Set in a small Kenyan hamlet, Forbidden Fruit follows Ombima and his family after he makes the fateful decision to steal fruit from the garden of Andimi, his boss and the richest man in town. Ombima believed his reasons were good: his family didn’t have enough to eat, and Andimi had so much. But Ombima’s actions set in motion a series of tragedies befalling his family and those around him.
Forbidden Fruit excels in describing the land and cultural setting of the book. One notable scene is a ritual funeral attended by the entire village. Another highlight is a Christmas procession of excited bodies singing and dancing to drum beats and becoming a single entity. The same level of detail, though, does not go into the characters, so I felt some emotional distance from them.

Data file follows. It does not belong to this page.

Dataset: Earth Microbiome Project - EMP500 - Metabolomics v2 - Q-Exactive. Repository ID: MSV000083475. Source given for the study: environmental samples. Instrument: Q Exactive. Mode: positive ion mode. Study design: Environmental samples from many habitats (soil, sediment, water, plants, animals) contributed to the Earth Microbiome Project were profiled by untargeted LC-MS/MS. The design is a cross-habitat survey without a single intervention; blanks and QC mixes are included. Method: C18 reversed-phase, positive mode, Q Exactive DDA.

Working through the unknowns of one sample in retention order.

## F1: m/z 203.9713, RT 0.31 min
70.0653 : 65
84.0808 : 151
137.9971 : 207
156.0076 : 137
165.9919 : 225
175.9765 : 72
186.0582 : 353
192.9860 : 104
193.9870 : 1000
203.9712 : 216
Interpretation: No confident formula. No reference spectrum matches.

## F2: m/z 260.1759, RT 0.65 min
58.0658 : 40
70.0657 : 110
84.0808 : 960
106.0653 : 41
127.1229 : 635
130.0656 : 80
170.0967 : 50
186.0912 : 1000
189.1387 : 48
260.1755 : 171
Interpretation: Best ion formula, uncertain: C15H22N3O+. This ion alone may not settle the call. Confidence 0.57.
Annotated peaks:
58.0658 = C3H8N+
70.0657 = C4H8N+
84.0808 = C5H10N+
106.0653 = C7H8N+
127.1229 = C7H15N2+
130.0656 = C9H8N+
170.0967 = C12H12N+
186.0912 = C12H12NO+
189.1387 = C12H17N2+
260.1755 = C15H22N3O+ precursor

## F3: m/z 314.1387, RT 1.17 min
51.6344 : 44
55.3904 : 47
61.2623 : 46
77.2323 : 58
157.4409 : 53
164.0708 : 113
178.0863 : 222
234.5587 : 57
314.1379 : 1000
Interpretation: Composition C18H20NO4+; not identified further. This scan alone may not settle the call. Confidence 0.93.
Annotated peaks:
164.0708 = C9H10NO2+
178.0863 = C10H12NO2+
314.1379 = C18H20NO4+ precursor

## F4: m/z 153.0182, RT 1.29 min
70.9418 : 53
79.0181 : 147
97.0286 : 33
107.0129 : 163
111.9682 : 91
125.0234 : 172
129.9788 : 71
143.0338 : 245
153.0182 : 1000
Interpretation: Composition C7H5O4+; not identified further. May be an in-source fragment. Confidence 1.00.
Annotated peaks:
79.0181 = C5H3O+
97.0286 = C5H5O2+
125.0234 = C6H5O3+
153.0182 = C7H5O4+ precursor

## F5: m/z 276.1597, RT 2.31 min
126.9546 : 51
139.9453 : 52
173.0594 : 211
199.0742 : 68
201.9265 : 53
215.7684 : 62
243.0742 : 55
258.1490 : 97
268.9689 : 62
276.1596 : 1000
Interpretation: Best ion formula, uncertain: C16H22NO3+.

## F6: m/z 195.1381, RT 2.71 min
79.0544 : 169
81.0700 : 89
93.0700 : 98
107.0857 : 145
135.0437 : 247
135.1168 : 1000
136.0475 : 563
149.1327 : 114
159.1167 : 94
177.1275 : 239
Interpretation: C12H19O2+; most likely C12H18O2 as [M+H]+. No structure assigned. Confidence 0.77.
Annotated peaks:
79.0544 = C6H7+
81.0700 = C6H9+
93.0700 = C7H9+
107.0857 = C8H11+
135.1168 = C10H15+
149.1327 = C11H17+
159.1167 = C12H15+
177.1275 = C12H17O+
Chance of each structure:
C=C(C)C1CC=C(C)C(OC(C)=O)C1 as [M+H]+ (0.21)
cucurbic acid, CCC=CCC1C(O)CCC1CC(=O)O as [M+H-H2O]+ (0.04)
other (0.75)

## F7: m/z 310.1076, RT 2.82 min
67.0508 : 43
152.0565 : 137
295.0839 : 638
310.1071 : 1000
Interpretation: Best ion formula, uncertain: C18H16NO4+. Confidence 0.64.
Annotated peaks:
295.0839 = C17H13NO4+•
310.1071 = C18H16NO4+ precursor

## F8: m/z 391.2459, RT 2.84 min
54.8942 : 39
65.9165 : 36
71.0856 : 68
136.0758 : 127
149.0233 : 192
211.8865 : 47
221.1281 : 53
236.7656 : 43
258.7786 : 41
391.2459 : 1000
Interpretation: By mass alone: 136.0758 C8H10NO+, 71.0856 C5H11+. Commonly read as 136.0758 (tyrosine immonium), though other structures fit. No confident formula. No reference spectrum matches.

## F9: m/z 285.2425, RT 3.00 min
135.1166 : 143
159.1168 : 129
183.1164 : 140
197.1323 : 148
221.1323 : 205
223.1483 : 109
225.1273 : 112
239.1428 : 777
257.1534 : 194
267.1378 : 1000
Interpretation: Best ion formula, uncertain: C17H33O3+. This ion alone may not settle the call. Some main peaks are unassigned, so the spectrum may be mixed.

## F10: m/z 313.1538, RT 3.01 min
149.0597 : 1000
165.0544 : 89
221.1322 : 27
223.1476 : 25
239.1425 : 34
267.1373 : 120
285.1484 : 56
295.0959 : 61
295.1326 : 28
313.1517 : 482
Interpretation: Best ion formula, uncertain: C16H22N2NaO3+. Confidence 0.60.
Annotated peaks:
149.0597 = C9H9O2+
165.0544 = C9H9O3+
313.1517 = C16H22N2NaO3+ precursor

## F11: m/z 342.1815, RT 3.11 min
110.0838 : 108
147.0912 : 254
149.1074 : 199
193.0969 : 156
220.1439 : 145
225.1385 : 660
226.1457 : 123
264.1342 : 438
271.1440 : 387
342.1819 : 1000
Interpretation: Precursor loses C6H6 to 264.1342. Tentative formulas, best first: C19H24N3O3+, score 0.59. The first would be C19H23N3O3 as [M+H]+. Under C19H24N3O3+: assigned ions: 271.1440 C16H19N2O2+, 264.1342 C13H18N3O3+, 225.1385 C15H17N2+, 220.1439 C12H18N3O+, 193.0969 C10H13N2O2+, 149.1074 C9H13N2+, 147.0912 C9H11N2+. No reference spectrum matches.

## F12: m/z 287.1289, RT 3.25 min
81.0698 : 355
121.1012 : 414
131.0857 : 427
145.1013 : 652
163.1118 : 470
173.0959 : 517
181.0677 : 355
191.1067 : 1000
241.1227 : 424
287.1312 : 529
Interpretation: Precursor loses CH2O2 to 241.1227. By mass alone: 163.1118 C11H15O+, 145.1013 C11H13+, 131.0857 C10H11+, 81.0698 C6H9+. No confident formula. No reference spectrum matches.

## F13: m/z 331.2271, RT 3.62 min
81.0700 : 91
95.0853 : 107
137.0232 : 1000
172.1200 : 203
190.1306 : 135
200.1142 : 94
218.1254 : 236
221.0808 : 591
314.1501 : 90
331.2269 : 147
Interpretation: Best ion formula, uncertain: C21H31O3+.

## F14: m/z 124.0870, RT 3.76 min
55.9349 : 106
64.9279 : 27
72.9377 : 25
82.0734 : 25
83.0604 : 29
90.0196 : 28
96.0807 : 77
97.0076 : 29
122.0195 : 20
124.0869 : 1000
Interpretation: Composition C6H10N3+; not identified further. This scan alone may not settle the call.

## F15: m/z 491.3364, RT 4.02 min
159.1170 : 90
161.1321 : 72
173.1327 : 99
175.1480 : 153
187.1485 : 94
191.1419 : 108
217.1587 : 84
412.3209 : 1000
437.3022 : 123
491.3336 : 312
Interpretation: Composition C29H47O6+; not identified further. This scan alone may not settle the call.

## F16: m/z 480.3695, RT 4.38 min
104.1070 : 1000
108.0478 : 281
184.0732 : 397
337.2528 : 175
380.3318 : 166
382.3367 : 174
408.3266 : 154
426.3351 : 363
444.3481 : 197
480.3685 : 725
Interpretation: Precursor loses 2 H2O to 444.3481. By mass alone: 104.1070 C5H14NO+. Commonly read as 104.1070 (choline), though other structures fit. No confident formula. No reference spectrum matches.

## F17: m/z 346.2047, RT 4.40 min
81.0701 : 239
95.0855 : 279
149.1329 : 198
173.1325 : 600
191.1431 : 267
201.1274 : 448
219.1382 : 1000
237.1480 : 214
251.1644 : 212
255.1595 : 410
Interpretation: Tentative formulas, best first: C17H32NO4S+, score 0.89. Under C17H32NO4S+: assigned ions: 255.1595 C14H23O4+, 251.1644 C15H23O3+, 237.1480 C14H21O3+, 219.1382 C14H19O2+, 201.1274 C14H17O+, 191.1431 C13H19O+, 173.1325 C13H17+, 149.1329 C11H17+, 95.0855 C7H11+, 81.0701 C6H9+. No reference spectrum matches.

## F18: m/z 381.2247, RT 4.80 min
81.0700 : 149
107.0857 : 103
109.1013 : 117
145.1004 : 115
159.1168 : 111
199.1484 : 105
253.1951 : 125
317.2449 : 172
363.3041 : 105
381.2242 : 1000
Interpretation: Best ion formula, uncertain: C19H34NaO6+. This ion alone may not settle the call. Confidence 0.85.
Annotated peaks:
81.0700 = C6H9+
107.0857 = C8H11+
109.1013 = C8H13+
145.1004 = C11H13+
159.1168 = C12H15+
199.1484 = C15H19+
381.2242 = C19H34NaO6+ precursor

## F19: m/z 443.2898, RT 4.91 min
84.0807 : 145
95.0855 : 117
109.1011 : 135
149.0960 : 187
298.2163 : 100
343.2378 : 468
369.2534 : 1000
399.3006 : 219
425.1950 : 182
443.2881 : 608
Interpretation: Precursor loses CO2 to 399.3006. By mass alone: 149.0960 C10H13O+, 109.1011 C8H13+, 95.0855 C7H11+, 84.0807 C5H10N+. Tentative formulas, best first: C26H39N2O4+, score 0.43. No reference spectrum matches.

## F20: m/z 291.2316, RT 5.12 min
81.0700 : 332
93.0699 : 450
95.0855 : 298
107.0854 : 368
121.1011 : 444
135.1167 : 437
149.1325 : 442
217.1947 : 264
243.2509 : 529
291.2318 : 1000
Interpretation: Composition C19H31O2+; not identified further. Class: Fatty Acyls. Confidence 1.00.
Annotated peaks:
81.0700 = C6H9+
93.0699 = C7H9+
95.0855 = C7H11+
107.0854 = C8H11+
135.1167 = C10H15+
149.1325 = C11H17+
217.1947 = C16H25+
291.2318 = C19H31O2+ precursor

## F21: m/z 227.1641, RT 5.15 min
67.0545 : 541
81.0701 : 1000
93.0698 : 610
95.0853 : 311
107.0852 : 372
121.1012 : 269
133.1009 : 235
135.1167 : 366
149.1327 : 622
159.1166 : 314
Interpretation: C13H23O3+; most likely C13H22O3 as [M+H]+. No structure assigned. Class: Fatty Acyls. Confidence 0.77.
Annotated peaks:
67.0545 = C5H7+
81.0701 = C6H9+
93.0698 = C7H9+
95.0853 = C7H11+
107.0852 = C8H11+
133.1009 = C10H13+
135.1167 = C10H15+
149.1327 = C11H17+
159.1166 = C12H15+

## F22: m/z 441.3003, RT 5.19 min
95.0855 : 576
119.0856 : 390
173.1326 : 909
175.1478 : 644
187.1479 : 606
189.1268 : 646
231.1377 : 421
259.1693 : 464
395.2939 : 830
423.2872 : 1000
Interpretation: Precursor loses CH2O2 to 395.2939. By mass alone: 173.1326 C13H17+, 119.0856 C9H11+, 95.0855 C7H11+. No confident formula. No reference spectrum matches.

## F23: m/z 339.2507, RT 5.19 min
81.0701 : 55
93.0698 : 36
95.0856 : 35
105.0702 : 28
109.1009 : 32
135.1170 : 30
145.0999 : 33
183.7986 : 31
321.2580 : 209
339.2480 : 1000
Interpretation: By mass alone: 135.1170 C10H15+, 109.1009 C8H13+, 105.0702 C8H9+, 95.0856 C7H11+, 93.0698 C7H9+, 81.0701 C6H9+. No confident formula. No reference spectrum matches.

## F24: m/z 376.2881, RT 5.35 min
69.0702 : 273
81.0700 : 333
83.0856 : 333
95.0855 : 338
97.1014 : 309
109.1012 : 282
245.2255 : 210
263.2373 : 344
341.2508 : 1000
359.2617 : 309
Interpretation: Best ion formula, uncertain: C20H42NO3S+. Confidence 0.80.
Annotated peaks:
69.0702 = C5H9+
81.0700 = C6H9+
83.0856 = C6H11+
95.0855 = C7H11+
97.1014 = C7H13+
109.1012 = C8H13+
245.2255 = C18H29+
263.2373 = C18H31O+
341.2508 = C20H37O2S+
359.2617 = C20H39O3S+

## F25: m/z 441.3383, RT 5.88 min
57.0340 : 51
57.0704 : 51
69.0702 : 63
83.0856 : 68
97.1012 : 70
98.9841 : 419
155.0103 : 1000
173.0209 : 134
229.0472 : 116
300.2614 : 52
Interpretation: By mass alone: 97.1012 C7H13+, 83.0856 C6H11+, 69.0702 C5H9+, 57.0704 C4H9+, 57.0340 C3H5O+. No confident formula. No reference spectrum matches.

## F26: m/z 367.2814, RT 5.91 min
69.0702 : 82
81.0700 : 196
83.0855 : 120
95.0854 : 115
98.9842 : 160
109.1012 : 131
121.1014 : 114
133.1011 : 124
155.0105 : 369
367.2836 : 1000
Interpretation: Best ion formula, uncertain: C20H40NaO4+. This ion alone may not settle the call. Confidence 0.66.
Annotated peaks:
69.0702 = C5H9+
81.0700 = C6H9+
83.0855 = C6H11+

Ultimately, the novel felt very traditional. The characters who accepted their station in life and didn’t desire change, even if their station was poverty and hunger, were spared tragedy and seen as “good.” Those who had ambition or desires that challenged the existing social order were punished through misery, banishment, injury, or death.